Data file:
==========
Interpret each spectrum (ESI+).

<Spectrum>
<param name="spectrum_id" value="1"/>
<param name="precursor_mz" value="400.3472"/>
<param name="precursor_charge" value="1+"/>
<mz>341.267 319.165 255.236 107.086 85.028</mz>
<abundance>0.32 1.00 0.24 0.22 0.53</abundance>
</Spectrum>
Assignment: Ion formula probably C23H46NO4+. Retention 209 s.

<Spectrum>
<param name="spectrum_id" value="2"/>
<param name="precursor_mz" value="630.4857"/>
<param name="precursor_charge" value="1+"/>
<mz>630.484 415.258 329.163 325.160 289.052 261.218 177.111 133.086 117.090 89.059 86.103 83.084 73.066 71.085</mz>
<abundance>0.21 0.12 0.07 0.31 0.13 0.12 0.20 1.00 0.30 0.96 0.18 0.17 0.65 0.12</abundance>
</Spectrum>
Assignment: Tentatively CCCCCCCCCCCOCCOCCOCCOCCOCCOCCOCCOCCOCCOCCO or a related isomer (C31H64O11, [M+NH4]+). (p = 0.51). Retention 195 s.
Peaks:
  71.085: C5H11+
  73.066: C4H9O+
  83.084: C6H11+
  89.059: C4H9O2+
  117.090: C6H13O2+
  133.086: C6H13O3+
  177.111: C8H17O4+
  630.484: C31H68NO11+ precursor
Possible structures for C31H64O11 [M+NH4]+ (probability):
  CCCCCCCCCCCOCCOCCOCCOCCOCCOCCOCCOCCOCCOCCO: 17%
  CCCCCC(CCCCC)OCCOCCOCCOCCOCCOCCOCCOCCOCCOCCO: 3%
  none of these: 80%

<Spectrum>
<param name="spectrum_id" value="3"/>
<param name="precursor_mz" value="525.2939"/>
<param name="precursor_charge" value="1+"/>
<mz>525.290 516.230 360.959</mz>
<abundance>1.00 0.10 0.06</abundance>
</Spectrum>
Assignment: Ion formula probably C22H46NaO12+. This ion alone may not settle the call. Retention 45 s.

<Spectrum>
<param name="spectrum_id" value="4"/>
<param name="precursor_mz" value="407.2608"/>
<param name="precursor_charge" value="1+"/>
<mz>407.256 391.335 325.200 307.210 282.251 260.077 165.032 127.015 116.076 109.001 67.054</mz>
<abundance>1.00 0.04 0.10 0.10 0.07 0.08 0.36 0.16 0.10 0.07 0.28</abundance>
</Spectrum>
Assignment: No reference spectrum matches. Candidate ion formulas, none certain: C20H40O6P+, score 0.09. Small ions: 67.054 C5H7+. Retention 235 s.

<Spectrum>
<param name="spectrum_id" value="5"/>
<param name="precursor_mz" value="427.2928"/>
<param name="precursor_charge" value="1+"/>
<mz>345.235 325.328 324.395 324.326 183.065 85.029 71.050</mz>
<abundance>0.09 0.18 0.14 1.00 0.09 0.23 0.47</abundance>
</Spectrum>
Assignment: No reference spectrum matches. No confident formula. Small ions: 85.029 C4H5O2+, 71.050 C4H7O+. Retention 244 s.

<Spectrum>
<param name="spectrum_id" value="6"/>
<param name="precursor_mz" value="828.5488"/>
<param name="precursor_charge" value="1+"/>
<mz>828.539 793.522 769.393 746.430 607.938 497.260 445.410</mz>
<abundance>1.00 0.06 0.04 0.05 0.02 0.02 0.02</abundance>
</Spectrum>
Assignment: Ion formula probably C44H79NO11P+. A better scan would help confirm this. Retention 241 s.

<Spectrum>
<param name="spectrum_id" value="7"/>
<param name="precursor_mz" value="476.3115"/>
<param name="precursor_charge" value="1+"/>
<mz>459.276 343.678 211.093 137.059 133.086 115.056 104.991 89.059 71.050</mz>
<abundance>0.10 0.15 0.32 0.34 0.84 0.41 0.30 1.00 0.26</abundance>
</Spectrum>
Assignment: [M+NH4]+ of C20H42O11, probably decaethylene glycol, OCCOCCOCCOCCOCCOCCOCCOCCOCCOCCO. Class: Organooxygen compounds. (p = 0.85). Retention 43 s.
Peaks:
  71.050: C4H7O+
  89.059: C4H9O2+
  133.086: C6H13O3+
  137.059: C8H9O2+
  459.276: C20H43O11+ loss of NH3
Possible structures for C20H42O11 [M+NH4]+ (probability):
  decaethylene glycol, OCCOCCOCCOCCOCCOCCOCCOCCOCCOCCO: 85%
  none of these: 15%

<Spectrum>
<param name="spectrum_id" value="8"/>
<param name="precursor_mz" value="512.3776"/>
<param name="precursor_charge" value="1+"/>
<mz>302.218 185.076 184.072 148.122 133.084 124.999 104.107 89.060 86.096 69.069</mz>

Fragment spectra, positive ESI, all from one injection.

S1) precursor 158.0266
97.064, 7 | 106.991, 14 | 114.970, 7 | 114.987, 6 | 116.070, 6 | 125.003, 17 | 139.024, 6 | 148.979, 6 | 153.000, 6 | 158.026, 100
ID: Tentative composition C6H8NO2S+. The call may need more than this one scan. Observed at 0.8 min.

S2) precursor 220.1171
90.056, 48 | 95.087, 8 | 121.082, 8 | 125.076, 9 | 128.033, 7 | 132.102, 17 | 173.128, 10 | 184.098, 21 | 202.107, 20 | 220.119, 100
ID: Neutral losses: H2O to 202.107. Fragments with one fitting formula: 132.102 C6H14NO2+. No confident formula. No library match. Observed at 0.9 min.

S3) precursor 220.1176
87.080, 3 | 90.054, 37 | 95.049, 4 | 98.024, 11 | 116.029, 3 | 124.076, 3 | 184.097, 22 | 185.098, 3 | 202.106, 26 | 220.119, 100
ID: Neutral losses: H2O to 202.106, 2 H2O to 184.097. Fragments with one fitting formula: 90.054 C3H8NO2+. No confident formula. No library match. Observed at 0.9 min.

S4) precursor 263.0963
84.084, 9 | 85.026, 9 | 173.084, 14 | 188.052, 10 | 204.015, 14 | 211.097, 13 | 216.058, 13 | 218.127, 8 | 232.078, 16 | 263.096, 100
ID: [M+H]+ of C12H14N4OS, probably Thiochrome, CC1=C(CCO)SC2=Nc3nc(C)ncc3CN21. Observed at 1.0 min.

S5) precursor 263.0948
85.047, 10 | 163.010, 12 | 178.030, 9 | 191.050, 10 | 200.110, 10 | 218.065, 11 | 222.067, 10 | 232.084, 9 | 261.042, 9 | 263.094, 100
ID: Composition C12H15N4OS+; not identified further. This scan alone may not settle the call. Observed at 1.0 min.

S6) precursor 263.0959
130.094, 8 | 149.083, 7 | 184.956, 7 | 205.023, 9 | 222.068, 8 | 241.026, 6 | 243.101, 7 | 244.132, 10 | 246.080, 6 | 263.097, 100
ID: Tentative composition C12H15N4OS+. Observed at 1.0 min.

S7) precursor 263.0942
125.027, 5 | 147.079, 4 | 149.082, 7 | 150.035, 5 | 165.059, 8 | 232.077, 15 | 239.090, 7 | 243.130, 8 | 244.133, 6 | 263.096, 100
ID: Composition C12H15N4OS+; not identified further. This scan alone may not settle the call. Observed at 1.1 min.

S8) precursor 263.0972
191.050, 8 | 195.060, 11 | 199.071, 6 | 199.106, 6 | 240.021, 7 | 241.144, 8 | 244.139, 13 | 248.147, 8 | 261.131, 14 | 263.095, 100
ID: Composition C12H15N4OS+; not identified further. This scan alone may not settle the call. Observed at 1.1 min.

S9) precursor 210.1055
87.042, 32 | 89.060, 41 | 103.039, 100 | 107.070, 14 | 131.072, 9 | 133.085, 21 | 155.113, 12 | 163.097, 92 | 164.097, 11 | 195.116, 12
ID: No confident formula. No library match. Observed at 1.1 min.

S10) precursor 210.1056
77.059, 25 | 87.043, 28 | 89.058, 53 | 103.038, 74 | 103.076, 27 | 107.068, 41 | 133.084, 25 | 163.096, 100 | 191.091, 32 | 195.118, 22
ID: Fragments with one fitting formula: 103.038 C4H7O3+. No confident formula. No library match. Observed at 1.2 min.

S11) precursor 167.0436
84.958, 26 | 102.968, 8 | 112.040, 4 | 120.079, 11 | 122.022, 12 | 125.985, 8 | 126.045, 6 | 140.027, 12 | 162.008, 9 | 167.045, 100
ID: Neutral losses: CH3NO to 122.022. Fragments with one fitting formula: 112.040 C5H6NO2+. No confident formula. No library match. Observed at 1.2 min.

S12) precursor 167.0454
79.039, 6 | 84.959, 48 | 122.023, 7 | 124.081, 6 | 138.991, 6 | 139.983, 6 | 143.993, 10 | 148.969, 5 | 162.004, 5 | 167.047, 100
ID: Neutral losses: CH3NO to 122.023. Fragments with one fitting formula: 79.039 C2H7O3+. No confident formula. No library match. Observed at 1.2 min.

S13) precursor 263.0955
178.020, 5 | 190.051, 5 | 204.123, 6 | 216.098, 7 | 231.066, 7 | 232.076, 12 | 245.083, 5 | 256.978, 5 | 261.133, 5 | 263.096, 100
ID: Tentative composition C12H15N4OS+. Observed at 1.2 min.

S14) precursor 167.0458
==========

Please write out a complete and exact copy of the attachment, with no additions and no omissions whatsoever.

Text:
Interpret each spectrum (ESI+).

<Spectrum>
<param name="spectrum_id" value="1"/>
<param name="precursor_mz" value="400.3472"/>
<param name="precursor_charge" value="1+"/>
<mz>341.267 319.165 255.236 107.086 85.028</mz>
<abundance>0.32 1.00 0.24 0.22 0.53</abundance>
</Spectrum>
Assignment: Ion formula probably C23H46NO4+. Retention 209 s.

<Spectrum>
<param name="spectrum_id" value="2"/>
<param name="precursor_mz" value="630.4857"/>
<param name="precursor_charge" value="1+"/>
<mz>630.484 415.258 329.163 325.160 289.052 261.218 177.111 133.086 117.090 89.059 86.103 83.084 73.066 71.085</mz>
<abundance>0.21 0.12 0.07 0.31 0.13 0.12 0.20 1.00 0.30 0.96 0.18 0.17 0.65 0.12</abundance>
</Spectrum>
Assignment: Tentatively CCCCCCCCCCCOCCOCCOCCOCCOCCOCCOCCOCCOCCOCCO or a related isomer (C31H64O11, [M+NH4]+). (p = 0.51). Retention 195 s.
Peaks:
  71.085: C5H11+
  73.066: C4H9O+
  83.084: C6H11+
  89.059: C4H9O2+
  117.090: C6H13O2+
  133.086: C6H13O3+
  177.111: C8H17O4+
  630.484: C31H68NO11+ precursor
Possible structures for C31H64O11 [M+NH4]+ (probability):
  CCCCCCCCCCCOCCOCCOCCOCCOCCOCCOCCOCCOCCOCCO: 17%
  CCCCCC(CCCCC)OCCOCCOCCOCCOCCOCCOCCOCCOCCOCCO: 3%
  none of these: 80%

<Spectrum>
<param name="spectrum_id" value="3"/>
<param name="precursor_mz" value="525.2939"/>
<param name="precursor_charge" value="1+"/>
<mz>525.290 516.230 360.959</mz>
<abundance>1.00 0.10 0.06</abundance>
</Spectrum>
Assignment: Ion formula probably C22H46NaO12+. This ion alone may not settle the call. Retention 45 s.

<Spectrum>
<param name="spectrum_id" value="4"/>
<param name="precursor_mz" value="407.2608"/>
<param name="precursor_charge" value="1+"/>
<mz>407.256 391.335 325.200 307.210 282.251 260.077 165.032 127.015 116.076 109.001 67.054</mz>
<abundance>1.00 0.04 0.10 0.10 0.07 0.08 0.36 0.16 0.10 0.07 0.28</abundance>
</Spectrum>
Assignment: No reference spectrum matches. Candidate ion formulas, none certain: C20H40O6P+, score 0.09. Small ions: 67.054 C5H7+. Retention 235 s.

<Spectrum>
<param name="spectrum_id" value="5"/>
<param name="precursor_mz" value="427.2928"/>
<param name="precursor_charge" value="1+"/>
<mz>345.235 325.328 324.395 324.326 183.065 85.029 71.050</mz>
<abundance>0.09 0.18 0.14 1.00 0.09 0.23 0.47</abundance>
</Spectrum>
Assignment: No reference spectrum matches. No confident formula. Small ions: 85.029 C4H5O2+, 71.050 C4H7O+. Retention 244 s.

<Spectrum>
<param name="spectrum_id" value="6"/>
<param name="precursor_mz" value="828.5488"/>
<param name="precursor_charge" value="1+"/>
<mz>828.539 793.522 769.393 746.430 607.938 497.260 445.410</mz>
<abundance>1.00 0.06 0.04 0.05 0.02 0.02 0.02</abundance>
</Spectrum>
Assignment: Ion formula probably C44H79NO11P+. A better scan would help confirm this. Retention 241 s.

<Spectrum>
<param name="spectrum_id" value="7"/>
<param name="precursor_mz" value="476.3115"/>
<param name="precursor_charge" value="1+"/>
<mz>459.276 343.678 211.093 137.059 133.086 115.056 104.991 89.059 71.050</mz>
<abundance>0.10 0.15 0.32 0.34 0.84 0.41 0.30 1.00 0.26</abundance>
</Spectrum>
Assignment: [M+NH4]+ of C20H42O11, probably decaethylene glycol, OCCOCCOCCOCCOCCOCCOCCOCCOCCOCCO. Class: Organooxygen compounds. (p = 0.85). Retention 43 s.
Peaks:
  71.050: C4H7O+
  89.059: C4H9O2+
  133.086: C6H13O3+
  137.059: C8H9O2+
  459.276: C20H43O11+ loss of NH3
Possible structures for C20H42O11 [M+NH4]+ (probability):
  decaethylene glycol, OCCOCCOCCOCCOCCOCCOCCOCCOCCOCCO: 85%
  none of these: 15%

<Spectrum>
<param name="spectrum_id" value="8"/>
<param name="precursor_mz" value="512.3776"/>
<param name="precursor_charge" value="1+"/>
<mz>302.218 185.076 184.072 148.122 133.084 124.999 104.107 89.060 86.096 69.069</mz>

Fragment spectra, positive ESI, all from one injection.

S1) precursor 158.0266
97.064, 7 | 106.991, 14 | 114.970, 7 | 114.987, 6 | 116.070, 6 | 125.003, 17 | 139.024, 6 | 148.979, 6 | 153.000, 6 | 158.026, 100
ID: Tentative composition C6H8NO2S+. The call may need more than this one scan. Observed at 0.8 min.

S2) precursor 220.1171
90.056, 48 | 95.087, 8 | 121.082, 8 | 125.076, 9 | 128.033, 7 | 132.102, 17 | 173.128, 10 | 184.098, 21 | 202.107, 20 | 220.119, 100
ID: Neutral losses: H2O to 202.107. Fragments with one fitting formula: 132.102 C6H14NO2+. No confident formula. No library match. Observed at 0.9 min.

S3) precursor 220.1176
87.080, 3 | 90.054, 37 | 95.049, 4 | 98.024, 11 | 116.029, 3 | 124.076, 3 | 184.097, 22 | 185.098, 3 | 202.106, 26 | 220.119, 100
ID: Neutral losses: H2O to 202.106, 2 H2O to 184.097. Fragments with one fitting formula: 90.054 C3H8NO2+. No confident formula. No library match. Observed at 0.9 min.

S4) precursor 263.0963
84.084, 9 | 85.026, 9 | 173.084, 14 | 188.052, 10 | 204.015, 14 | 211.097, 13 | 216.058, 13 | 218.127, 8 | 232.078, 16 | 263.096, 100
ID: [M+H]+ of C12H14N4OS, probably Thiochrome, CC1=C(CCO)SC2=Nc3nc(C)ncc3CN21. Observed at 1.0 min.

S5) precursor 263.0948
85.047, 10 | 163.010, 12 | 178.030, 9 | 191.050, 10 | 200.110, 10 | 218.065, 11 | 222.067, 10 | 232.084, 9 | 261.042, 9 | 263.094, 100
ID: Composition C12H15N4OS+; not identified further. This scan alone may not settle the call. Observed at 1.0 min.

S6) precursor 263.0959
130.094, 8 | 149.083, 7 | 184.956, 7 | 205.023, 9 | 222.068, 8 | 241.026, 6 | 243.101, 7 | 244.132, 10 | 246.080, 6 | 263.097, 100
ID: Tentative composition C12H15N4OS+. Observed at 1.0 min.

S7) precursor 263.0942
125.027, 5 | 147.079, 4 | 149.082, 7 | 150.035, 5 | 165.059, 8 | 232.077, 15 | 239.090, 7 | 243.130, 8 | 244.133, 6 | 263.096, 100
ID: Composition C12H15N4OS+; not identified further. This scan alone may not settle the call. Observed at 1.1 min.

S8) precursor 263.0972
191.050, 8 | 195.060, 11 | 199.071, 6 | 199.106, 6 | 240.021, 7 | 241.144, 8 | 244.139, 13 | 248.147, 8 | 261.131, 14 | 263.095, 100
ID: Composition C12H15N4OS+; not identified further. This scan alone may not settle the call. Observed at 1.1 min.

S9) precursor 210.1055
87.042, 32 | 89.060, 41 | 103.039, 100 | 107.070, 14 | 131.072, 9 | 133.085, 21 | 155.113, 12 | 163.097, 92 | 164.097, 11 | 195.116, 12
ID: No confident formula. No library match. Observed at 1.1 min.

S10) precursor 210.1056
77.059, 25 | 87.043, 28 | 89.058, 53 | 103.038, 74 | 103.076, 27 | 107.068, 41 | 133.084, 25 | 163.096, 100 | 191.091, 32 | 195.118, 22
ID: Fragments with one fitting formula: 103.038 C4H7O3+. No confident formula. No library match. Observed at 1.2 min.

S11) precursor 167.0436
84.958, 26 | 102.968, 8 | 112.040, 4 | 120.079, 11 | 122.022, 12 | 125.985, 8 | 126.045, 6 | 140.027, 12 | 162.008, 9 | 167.045, 100
ID: Neutral losses: CH3NO to 122.022. Fragments with one fitting formula: 112.040 C5H6NO2+. No confident formula. No library match. Observed at 1.2 min.

S12) precursor 167.0454
79.039, 6 | 84.959, 48 | 122.023, 7 | 124.081, 6 | 138.991, 6 | 139.983, 6 | 143.993, 10 | 148.969, 5 | 162.004, 5 | 167.047, 100
ID: Neutral losses: CH3NO to 122.023. Fragments with one fitting formula: 79.039 C2H7O3+. No confident formula. No library match. Observed at 1.2 min.

S13) precursor 263.0955
178.020, 5 | 190.051, 5 | 204.123, 6 | 216.098, 7 | 231.066, 7 | 232.076, 12 | 245.083, 5 | 256.978, 5 | 261.133, 5 | 263.096, 100
ID: Tentative composition C12H15N4OS+. Observed at 1.2 min.

S14) precursor 167.0458